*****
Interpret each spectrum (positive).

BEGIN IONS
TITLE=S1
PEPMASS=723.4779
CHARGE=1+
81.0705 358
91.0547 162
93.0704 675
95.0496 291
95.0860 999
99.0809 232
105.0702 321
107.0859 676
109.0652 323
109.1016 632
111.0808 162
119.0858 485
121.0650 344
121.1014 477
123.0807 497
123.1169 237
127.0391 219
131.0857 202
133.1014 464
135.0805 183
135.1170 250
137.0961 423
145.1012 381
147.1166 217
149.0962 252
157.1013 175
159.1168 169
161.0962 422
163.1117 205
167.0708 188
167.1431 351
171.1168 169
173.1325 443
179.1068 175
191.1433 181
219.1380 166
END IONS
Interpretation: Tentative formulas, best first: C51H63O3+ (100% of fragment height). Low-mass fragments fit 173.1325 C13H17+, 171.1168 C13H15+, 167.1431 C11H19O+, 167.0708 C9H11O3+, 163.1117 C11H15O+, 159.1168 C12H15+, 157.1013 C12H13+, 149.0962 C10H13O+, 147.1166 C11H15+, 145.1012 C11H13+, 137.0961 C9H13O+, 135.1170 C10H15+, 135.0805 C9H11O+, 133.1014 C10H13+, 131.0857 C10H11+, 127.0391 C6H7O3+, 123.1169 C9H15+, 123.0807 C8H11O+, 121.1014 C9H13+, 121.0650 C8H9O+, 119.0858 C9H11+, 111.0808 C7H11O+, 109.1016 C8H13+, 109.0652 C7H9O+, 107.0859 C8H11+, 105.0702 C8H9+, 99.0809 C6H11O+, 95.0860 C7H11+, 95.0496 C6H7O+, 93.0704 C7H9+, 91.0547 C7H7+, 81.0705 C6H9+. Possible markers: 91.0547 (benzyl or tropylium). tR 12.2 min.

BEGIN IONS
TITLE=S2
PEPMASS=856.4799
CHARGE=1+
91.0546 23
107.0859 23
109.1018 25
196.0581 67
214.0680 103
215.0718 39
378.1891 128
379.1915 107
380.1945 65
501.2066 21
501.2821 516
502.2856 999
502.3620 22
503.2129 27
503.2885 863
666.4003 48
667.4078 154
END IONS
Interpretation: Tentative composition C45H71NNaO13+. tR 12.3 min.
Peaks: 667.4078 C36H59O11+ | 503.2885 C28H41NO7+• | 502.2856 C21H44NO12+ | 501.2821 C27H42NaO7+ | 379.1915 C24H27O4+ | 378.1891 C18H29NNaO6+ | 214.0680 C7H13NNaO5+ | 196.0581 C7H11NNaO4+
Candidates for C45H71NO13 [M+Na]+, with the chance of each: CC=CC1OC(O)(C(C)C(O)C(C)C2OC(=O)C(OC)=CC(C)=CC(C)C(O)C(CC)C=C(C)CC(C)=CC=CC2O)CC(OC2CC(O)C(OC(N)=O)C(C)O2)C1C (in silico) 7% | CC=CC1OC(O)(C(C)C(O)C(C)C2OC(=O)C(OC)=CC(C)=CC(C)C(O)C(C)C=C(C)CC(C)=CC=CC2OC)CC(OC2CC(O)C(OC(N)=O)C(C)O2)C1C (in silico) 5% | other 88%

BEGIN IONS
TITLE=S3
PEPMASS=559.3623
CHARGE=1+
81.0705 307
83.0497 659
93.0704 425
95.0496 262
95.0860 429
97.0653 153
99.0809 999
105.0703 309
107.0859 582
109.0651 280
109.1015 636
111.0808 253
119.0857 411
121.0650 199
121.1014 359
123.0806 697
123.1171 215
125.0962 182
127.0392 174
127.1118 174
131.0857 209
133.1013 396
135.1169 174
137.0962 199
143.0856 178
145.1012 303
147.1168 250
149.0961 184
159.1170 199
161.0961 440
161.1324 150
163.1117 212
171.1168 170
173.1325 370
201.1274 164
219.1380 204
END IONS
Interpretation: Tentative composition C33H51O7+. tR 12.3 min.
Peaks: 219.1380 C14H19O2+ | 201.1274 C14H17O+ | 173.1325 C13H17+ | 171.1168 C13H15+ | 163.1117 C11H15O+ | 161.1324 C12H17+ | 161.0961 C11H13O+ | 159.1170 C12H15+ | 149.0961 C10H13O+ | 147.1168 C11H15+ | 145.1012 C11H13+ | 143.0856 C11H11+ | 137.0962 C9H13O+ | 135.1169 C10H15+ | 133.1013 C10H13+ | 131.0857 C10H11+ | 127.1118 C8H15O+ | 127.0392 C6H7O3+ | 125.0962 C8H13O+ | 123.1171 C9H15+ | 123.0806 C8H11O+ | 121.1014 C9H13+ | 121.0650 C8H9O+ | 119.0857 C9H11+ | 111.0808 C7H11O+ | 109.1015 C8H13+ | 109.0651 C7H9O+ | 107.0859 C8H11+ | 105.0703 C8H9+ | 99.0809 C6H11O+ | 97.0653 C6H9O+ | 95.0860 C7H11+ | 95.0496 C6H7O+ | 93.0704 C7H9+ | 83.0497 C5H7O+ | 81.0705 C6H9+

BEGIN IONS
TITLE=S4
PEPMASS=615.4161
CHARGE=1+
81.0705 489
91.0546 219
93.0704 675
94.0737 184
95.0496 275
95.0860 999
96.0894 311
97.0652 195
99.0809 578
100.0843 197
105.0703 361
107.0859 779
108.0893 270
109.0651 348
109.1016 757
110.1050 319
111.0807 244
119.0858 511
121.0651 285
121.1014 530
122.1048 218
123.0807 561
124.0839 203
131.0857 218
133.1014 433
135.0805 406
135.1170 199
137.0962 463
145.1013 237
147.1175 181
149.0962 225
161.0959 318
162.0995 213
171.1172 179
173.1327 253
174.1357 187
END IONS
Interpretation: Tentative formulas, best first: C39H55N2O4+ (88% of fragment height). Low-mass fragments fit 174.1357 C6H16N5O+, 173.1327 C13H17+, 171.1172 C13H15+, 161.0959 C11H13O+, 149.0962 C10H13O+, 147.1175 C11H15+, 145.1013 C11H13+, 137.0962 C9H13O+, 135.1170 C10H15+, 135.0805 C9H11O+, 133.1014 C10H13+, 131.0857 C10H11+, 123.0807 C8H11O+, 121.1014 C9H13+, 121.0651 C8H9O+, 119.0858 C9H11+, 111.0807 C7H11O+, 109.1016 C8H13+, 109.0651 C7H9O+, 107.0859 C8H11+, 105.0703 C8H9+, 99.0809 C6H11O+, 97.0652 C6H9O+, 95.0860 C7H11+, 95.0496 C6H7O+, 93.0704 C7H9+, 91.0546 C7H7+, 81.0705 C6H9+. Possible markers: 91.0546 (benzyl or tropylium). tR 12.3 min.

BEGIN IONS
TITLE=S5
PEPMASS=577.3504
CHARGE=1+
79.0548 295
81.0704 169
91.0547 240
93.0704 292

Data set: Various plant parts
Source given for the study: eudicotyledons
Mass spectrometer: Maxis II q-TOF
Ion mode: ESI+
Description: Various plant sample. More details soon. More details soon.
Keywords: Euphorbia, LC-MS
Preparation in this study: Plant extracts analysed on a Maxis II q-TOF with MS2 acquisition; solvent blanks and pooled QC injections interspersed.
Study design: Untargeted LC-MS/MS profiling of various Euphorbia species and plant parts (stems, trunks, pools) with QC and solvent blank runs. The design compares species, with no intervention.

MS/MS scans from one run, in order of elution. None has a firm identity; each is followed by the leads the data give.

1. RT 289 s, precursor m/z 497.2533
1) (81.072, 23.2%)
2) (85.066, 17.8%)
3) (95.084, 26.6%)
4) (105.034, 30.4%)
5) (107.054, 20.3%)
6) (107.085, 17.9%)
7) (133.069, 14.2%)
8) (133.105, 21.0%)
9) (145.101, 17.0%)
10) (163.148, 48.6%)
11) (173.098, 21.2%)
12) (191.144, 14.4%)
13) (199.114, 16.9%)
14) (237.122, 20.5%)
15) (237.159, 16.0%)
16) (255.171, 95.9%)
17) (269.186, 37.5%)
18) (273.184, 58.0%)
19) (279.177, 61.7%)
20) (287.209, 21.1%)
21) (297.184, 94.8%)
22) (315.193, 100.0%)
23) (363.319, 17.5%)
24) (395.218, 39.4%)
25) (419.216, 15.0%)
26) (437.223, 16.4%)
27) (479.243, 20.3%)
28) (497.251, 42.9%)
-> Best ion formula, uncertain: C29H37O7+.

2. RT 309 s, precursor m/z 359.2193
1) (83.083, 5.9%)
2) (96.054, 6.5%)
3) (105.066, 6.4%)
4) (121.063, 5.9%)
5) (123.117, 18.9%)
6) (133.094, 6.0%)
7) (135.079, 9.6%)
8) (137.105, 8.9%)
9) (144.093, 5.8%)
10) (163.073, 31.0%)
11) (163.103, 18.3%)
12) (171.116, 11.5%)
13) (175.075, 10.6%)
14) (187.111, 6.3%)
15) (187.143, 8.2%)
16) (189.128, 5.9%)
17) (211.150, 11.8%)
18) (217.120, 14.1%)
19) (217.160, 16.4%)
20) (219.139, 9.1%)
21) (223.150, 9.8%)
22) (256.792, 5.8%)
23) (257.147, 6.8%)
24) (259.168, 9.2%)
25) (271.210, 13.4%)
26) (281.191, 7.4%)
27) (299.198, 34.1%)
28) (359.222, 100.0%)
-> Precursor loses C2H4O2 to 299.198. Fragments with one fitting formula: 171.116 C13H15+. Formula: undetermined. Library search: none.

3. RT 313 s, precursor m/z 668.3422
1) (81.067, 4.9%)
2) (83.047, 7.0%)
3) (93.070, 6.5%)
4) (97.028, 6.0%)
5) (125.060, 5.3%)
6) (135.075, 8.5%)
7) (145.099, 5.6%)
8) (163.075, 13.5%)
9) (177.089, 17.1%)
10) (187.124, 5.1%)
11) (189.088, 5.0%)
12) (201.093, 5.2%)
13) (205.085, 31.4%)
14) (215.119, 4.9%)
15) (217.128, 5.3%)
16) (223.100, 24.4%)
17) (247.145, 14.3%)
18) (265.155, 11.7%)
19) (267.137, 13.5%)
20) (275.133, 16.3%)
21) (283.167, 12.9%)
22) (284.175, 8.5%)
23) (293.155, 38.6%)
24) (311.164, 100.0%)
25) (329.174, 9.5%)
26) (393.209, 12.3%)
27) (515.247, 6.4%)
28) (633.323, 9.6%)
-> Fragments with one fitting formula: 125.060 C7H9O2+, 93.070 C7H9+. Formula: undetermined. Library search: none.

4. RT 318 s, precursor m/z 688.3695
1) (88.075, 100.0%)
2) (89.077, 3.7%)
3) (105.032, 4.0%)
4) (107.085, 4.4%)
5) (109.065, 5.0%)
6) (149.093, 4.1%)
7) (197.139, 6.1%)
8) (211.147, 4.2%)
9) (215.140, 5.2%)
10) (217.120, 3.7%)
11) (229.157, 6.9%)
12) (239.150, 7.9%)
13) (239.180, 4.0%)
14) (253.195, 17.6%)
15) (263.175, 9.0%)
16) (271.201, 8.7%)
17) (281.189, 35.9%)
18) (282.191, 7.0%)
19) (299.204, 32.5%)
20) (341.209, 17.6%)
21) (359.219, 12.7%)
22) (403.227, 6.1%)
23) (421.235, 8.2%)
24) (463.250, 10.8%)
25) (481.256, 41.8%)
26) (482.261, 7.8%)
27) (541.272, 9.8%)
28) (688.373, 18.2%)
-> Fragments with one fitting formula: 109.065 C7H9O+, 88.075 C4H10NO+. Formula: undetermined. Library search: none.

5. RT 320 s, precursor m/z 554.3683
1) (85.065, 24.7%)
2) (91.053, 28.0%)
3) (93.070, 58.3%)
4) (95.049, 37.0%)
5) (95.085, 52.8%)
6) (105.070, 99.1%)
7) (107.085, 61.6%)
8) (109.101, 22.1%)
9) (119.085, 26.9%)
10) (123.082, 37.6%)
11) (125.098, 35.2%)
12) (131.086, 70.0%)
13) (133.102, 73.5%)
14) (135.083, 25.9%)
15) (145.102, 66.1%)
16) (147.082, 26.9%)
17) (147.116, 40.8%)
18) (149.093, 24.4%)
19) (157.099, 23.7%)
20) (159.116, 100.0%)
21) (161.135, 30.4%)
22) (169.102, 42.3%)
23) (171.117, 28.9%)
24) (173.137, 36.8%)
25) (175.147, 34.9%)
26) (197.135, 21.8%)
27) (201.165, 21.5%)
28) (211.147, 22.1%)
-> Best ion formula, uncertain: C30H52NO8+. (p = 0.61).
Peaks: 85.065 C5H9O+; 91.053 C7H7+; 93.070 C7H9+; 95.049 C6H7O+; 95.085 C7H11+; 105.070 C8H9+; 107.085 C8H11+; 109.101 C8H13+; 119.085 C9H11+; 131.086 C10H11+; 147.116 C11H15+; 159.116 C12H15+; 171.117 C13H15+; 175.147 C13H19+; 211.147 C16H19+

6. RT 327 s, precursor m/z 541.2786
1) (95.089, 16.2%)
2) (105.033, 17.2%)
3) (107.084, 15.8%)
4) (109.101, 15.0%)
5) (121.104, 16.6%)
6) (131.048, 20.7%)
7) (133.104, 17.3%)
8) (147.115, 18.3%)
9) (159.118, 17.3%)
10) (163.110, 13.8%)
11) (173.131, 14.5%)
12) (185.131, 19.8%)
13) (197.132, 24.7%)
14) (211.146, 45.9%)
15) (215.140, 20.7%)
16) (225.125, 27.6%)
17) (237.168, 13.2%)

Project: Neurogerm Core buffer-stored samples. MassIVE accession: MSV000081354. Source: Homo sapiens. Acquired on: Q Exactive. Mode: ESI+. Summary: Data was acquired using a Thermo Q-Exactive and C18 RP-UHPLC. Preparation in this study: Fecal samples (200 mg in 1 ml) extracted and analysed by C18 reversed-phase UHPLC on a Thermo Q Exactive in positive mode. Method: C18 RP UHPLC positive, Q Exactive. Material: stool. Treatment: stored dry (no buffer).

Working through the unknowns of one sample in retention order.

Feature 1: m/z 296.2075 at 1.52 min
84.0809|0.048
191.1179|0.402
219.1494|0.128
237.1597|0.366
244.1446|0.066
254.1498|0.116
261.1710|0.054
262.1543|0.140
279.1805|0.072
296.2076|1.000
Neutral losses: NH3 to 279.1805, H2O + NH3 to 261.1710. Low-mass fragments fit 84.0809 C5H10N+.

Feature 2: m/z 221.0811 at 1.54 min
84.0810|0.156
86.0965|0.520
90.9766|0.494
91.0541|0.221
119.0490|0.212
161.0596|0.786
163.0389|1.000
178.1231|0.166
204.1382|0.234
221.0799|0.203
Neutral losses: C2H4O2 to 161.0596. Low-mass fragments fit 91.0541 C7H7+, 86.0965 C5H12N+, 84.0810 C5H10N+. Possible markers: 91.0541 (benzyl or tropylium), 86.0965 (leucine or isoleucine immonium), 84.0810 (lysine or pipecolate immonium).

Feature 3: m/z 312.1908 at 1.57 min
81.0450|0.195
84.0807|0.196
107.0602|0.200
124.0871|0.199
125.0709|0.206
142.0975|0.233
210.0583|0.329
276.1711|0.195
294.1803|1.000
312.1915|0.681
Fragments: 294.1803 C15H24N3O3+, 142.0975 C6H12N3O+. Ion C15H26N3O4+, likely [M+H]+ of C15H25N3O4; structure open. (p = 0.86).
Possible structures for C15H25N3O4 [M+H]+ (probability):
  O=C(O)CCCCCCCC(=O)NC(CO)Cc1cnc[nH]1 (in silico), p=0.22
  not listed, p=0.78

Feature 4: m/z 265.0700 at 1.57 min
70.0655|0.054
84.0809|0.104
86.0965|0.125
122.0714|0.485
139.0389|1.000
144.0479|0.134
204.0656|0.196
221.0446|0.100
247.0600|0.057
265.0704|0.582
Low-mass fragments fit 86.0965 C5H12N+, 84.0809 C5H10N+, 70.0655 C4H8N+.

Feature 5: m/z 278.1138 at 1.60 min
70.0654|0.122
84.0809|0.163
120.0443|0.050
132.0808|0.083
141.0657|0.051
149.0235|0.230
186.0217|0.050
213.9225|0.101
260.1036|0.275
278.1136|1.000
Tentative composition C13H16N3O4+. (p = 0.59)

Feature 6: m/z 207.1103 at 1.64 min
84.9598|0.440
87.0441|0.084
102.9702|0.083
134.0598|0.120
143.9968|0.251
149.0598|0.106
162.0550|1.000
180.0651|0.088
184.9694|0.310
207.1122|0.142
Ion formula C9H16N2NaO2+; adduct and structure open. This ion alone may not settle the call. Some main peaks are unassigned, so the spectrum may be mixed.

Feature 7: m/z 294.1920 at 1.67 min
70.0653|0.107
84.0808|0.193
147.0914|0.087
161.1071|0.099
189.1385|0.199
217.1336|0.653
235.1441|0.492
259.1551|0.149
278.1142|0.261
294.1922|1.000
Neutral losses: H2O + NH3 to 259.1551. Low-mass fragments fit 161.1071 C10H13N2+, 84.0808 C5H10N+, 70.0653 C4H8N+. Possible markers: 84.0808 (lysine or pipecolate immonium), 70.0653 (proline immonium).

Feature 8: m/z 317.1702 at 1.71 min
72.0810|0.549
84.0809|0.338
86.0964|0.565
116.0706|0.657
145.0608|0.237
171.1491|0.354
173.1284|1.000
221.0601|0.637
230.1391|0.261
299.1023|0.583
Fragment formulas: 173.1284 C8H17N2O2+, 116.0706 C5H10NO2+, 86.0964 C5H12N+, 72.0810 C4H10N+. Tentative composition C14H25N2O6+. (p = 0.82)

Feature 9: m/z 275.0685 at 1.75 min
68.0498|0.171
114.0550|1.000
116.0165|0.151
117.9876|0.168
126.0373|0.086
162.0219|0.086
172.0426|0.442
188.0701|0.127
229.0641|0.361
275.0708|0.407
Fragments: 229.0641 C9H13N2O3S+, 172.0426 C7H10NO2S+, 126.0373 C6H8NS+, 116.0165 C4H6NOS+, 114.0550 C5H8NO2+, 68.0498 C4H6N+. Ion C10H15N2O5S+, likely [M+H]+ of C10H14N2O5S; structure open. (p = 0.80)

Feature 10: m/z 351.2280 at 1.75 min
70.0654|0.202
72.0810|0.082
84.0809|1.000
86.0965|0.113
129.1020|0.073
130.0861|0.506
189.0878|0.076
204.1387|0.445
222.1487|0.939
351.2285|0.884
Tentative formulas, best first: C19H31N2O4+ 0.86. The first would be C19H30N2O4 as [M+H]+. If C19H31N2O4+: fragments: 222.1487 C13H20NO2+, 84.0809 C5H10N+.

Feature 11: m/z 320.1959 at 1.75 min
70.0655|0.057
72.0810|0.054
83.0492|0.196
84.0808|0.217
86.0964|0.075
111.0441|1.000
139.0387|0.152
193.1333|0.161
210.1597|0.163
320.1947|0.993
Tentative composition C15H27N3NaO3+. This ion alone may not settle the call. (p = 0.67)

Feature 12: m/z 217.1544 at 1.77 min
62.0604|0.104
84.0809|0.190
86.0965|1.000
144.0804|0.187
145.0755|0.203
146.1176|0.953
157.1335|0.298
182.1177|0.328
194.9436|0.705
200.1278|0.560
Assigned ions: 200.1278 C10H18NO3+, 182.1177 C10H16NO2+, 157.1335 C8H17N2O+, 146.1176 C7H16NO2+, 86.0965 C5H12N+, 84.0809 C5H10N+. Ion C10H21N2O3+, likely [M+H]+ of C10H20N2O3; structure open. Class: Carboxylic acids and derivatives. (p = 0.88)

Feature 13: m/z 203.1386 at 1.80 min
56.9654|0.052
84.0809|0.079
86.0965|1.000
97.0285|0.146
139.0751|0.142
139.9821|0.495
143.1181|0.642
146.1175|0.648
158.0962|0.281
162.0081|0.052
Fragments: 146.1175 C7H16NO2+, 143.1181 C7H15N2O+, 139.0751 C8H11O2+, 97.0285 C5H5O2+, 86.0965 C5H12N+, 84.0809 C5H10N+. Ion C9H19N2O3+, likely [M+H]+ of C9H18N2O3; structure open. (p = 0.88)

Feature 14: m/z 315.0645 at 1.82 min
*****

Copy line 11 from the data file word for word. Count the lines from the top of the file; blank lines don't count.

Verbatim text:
99.0809 232